their transient utilities at specific points in the program.

I will put off discussing these more incidental graph structures until the
points where they actually arise, focusing here on the particular varieties
and the specific variants of cactoid graphs that constitute the main formal
media of the program's operation.


• Theme One Program • Documentation

• Theme One Program • Exposition

• Theme One Program • User Guide

inquiry into inquiry:
facebook page:

Jon Awbrey

Jun 14, 2018, 7:40:34 AM6/14/18
to Ontolog Forum @ GG
Theme One Exposition • 2


The previous post described the elementary data structure
used to represent nodes of graphs in the Theme One program.
This post describes the specific family of graphs employed
by the program.

Figure 1 shows a typical example of a “painted and rooted cactus”.

a | d
o---o o
\ / b c |
o----o----o b e
\ /
\ /
\ /
\ /
@ a c e

Figure 1. Painted And Rooted Cactus

The graph itself is a mathematical object and does not inhabit the page
or other medium before our eyes, and it must not be confused with any
picture or other representation of it, anymore than we’d want someone
to confuse us with a picture of ourselves, but it’s a fair enough picture,
once we understand the conventions of representation involved.

Let V(G) be the set of nodes in a graph G and let L be a set of identifiers.
We often find ourselves in situations where we have to consider many different
ways of associating the nodes of G with the identifiers in L. Various manners
of associating nodes with identifiers have been given conventional names by
different schools of graph theorists. I will give one way of describing
a few of the most common patterns of association.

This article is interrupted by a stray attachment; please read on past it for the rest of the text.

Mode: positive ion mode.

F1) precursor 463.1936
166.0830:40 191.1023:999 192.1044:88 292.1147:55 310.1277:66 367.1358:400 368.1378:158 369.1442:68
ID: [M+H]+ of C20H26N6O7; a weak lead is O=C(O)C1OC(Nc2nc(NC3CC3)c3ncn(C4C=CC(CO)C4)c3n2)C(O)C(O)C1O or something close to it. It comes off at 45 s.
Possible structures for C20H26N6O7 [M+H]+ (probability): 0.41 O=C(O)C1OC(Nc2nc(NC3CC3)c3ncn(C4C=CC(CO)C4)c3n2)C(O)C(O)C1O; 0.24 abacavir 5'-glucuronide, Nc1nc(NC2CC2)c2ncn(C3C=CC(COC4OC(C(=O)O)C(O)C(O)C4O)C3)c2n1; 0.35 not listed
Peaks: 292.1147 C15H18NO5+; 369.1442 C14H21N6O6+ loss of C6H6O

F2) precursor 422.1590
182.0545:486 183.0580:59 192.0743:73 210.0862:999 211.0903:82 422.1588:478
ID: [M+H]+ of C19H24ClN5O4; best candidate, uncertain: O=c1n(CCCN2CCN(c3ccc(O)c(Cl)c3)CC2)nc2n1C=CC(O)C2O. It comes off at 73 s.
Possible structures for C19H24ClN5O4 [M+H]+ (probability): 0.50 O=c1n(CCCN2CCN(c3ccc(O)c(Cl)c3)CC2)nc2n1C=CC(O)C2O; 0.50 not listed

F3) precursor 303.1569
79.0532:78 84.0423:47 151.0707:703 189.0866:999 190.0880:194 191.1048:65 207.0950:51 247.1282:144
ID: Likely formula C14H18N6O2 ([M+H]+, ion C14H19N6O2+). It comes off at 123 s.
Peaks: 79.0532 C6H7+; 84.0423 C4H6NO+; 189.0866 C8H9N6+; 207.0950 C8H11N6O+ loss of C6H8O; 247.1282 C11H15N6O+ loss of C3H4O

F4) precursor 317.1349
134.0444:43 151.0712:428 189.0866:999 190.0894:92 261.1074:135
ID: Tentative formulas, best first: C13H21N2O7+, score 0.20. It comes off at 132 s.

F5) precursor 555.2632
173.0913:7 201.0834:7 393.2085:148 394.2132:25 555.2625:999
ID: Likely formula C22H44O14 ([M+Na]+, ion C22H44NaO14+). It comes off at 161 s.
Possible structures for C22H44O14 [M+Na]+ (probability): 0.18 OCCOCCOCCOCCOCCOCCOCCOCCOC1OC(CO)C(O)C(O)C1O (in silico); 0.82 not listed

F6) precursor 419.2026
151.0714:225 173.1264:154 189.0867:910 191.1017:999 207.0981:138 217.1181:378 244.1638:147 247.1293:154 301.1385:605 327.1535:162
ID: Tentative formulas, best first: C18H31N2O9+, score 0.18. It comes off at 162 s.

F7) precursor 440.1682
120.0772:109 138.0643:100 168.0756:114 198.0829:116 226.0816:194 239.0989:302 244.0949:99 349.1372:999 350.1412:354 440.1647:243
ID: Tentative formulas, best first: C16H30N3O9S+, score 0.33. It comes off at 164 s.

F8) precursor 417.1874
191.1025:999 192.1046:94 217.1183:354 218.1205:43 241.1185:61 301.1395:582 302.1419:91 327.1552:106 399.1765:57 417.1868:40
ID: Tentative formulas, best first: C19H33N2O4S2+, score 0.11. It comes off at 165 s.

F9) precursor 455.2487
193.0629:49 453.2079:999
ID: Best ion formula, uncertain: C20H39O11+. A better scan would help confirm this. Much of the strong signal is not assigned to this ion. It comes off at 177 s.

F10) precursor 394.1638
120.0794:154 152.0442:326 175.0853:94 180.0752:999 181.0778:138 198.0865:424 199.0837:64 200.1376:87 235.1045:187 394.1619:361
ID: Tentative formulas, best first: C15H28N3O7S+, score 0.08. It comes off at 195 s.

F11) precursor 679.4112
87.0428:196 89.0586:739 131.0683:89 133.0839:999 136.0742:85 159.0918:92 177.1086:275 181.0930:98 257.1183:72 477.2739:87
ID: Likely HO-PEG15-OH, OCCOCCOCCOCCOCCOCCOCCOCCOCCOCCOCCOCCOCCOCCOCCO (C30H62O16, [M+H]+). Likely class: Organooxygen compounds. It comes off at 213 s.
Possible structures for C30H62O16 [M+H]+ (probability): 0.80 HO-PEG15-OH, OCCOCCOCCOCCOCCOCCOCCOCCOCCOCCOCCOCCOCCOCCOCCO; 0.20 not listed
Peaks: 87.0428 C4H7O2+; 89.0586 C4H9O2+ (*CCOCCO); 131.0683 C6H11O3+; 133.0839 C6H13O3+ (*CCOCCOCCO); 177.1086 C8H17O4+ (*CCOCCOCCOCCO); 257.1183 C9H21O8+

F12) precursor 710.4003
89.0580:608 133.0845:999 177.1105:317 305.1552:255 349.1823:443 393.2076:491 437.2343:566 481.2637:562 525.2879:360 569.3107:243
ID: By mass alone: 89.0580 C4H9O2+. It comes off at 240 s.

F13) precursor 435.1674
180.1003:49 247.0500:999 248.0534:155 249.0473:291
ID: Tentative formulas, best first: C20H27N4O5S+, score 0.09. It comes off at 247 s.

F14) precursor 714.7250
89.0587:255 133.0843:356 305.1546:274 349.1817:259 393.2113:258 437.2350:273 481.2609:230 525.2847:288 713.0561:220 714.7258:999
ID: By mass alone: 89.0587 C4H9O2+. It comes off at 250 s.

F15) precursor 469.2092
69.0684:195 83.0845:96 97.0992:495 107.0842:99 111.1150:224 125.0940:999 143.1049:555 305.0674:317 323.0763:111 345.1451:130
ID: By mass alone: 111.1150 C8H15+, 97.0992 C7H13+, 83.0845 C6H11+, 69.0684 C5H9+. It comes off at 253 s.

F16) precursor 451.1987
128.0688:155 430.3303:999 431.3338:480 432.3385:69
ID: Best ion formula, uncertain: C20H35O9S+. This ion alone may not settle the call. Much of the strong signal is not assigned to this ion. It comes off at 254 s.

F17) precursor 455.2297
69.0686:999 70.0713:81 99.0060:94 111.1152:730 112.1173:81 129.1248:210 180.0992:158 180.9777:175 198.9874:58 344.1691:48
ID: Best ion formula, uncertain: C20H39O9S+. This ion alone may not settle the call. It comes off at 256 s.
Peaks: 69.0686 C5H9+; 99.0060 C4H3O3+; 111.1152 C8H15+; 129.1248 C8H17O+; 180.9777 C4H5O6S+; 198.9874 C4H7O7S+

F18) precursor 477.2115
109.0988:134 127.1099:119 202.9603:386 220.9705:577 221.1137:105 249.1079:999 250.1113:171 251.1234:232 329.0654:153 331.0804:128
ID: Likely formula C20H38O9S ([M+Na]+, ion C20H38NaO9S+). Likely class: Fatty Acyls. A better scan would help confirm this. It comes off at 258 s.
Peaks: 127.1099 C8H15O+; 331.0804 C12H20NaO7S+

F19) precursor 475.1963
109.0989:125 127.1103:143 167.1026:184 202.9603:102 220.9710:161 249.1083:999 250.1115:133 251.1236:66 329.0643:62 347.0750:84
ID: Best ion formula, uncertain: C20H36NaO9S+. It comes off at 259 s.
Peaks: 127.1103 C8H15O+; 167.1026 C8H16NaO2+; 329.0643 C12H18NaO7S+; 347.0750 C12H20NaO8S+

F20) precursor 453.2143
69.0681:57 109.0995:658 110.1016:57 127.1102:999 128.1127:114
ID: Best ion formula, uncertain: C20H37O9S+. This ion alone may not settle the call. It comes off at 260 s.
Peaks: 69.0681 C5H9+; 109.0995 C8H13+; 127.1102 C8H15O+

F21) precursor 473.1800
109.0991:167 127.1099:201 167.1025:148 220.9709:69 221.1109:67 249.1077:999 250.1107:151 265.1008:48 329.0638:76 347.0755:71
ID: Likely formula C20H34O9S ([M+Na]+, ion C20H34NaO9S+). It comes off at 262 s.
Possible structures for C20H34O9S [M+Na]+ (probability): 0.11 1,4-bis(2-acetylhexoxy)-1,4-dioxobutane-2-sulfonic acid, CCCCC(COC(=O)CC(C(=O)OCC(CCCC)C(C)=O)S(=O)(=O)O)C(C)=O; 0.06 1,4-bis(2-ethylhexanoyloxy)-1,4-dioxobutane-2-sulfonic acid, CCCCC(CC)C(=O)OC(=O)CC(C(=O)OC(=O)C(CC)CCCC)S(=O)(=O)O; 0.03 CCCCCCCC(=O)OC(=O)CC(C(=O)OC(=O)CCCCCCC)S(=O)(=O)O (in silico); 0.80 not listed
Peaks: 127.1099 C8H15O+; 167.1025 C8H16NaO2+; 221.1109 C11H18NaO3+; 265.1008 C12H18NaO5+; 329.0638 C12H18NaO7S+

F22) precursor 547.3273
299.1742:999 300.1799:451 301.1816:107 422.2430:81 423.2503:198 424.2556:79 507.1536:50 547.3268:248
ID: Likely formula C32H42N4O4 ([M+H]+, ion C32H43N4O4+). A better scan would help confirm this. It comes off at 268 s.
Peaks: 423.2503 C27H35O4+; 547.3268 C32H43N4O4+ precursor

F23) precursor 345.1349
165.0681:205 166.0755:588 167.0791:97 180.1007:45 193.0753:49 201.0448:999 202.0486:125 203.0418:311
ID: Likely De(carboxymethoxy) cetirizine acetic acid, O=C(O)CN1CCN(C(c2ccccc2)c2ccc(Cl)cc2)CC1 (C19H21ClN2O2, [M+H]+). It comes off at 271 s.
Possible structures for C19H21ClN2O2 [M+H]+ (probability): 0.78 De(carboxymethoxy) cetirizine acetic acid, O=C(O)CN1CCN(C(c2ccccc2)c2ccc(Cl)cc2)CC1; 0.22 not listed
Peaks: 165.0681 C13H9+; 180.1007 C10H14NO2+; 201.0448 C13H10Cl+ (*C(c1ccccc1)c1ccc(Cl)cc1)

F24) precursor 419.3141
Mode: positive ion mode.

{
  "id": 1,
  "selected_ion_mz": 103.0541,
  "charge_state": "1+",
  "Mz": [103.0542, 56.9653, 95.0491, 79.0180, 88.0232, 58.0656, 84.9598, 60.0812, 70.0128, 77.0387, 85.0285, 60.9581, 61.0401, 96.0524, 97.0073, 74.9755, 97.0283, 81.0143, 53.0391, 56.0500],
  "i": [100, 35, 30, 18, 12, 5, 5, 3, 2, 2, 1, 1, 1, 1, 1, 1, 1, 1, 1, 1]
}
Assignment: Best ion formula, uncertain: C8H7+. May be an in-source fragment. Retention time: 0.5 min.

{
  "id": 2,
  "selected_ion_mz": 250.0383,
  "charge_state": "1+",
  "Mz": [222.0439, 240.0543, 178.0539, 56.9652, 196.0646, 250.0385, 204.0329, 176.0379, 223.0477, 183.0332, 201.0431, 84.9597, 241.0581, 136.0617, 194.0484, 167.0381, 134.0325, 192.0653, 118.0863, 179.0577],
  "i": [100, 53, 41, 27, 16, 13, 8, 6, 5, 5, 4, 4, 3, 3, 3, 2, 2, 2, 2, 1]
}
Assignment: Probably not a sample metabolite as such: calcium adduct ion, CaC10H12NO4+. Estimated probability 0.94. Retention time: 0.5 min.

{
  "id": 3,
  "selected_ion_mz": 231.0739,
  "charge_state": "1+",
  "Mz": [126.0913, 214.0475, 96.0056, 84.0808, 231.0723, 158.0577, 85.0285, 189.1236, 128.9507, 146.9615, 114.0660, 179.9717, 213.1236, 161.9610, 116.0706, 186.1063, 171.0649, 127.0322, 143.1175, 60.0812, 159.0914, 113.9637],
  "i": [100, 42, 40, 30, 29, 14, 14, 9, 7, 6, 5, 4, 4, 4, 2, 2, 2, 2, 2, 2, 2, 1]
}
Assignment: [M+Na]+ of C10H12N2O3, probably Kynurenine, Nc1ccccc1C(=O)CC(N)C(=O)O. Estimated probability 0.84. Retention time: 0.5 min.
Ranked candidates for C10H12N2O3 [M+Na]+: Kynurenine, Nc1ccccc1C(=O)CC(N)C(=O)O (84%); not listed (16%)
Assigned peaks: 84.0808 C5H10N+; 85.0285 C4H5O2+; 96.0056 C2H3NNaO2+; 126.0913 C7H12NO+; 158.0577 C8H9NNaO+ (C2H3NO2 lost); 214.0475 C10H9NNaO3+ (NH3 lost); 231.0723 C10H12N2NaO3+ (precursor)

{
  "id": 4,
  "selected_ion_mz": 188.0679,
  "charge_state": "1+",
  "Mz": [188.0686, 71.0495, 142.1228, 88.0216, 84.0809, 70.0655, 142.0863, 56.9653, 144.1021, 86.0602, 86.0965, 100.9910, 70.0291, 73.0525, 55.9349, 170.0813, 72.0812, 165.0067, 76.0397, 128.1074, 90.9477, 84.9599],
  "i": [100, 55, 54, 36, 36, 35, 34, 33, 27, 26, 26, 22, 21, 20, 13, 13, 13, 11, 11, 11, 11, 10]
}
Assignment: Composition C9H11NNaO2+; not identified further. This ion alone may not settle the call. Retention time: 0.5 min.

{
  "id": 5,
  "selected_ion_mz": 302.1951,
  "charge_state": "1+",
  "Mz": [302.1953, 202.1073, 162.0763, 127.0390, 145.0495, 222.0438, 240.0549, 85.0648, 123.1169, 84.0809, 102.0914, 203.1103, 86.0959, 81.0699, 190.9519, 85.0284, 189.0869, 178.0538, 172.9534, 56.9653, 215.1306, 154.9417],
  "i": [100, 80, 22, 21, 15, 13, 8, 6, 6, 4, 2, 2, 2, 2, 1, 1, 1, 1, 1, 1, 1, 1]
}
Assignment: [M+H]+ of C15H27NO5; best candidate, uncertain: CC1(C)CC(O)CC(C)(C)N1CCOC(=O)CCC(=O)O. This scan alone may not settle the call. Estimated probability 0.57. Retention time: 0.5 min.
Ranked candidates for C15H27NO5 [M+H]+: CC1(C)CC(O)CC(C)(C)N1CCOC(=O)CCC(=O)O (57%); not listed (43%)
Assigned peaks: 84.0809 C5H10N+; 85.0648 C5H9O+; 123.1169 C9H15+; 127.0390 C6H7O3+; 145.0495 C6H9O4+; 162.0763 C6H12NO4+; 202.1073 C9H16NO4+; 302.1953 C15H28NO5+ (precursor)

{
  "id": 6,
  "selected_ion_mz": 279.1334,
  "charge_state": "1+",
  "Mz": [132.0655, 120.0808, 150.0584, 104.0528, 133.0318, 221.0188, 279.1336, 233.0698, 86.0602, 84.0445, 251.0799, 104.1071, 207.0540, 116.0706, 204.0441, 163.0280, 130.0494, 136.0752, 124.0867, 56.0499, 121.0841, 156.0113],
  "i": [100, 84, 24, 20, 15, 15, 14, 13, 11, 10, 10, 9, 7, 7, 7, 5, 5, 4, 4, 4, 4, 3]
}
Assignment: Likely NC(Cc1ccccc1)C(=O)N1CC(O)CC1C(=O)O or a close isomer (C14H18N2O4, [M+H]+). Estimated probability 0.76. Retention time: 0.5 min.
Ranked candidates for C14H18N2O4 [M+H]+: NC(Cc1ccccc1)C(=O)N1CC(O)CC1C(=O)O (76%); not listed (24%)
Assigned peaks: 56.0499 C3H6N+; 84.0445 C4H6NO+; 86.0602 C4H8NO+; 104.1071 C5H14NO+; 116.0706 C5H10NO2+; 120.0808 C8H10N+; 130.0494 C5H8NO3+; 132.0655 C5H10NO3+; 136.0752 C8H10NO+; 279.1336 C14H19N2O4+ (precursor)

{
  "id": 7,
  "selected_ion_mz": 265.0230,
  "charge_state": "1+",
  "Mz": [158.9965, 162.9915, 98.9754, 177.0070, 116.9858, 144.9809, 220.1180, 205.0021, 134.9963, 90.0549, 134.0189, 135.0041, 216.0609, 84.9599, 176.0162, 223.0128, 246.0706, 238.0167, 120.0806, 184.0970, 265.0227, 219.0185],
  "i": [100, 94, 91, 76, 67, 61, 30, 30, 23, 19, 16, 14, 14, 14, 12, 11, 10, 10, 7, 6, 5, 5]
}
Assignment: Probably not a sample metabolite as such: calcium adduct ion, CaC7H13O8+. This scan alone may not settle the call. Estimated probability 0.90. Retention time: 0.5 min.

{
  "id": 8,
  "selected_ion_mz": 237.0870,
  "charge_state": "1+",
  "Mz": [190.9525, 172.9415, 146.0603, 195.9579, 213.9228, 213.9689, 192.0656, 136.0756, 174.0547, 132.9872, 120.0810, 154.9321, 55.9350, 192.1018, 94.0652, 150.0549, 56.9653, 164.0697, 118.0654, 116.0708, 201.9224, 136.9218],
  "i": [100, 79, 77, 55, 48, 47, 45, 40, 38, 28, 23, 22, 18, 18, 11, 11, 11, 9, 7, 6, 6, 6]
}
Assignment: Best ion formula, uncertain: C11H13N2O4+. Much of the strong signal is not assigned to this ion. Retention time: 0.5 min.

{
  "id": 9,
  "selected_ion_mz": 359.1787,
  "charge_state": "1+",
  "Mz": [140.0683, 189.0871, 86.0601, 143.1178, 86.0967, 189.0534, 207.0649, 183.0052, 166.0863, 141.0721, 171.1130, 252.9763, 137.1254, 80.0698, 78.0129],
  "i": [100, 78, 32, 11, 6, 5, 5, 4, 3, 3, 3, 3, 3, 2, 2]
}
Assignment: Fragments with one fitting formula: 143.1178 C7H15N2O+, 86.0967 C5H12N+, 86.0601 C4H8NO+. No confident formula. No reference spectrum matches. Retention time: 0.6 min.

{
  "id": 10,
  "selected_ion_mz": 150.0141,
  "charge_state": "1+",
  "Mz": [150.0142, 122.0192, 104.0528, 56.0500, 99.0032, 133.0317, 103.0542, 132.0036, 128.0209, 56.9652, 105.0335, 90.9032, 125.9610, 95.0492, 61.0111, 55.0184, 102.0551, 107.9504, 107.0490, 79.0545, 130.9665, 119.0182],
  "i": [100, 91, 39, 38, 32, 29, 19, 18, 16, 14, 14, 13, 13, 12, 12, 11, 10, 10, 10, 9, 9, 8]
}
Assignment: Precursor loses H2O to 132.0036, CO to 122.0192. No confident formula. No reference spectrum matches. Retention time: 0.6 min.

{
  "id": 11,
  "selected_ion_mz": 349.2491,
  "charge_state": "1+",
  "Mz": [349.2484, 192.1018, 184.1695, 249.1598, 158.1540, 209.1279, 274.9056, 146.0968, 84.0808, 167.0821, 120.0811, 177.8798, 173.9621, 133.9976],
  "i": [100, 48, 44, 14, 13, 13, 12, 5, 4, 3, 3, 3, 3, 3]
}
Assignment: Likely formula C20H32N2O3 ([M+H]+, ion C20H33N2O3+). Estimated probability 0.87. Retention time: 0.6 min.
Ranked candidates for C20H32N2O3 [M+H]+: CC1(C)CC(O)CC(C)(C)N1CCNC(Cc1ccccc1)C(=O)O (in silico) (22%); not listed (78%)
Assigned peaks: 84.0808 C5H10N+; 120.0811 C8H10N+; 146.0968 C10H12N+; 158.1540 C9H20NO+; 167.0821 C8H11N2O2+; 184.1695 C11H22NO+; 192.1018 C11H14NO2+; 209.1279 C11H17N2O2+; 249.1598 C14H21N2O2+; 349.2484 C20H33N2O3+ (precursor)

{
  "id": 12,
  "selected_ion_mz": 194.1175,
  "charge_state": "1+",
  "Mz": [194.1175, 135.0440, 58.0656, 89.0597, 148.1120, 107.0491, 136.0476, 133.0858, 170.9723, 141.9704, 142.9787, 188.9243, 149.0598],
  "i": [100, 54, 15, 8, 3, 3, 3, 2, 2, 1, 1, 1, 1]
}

• A graph is “painted” if there is a relation between its node set
and a set of identifiers, in which case the relation is called
a painting and the identifiers are called paints.

• A graph is “colored” if there is a function from its node set
to a set of identifiers, in which case the function is called
a coloring and the identifiers are called colors.

• A graph is “labeled” if there is a one-to-one mapping between its node set
and a set of identifiers, in which case the mapping is called a labeling
and the identifiers are called labels.

• A graph is said to be “rooted” if it has a unique distinguished node,
in which case the distinguished node is called the root of the graph.
The graph in Figure 1 has a root node marked by the “at” sign or
amphora symbol “@”.

The graph in Figure 1 has eight nodes plus the five paints in the set
{a, b, c, d, e}. The painting of nodes is indicated by drawing the
paints of each node next to the node they paint. Observe that some
nodes may be painted with an empty set of paints.

The structure of a painted and rooted cactus can be encoded in the form
of a character string called a “painted and rooted cactus expression”.
For the remainder of this discussion the terms cactus and cactus expression
will be used to mean the painted and rooted varieties. A cactus expression
is formed on an alphabet consisting of the relevant set of identifiers,
the paints, together with three punctuation marks: the left parenthesis,
the comma, and the right parenthesis.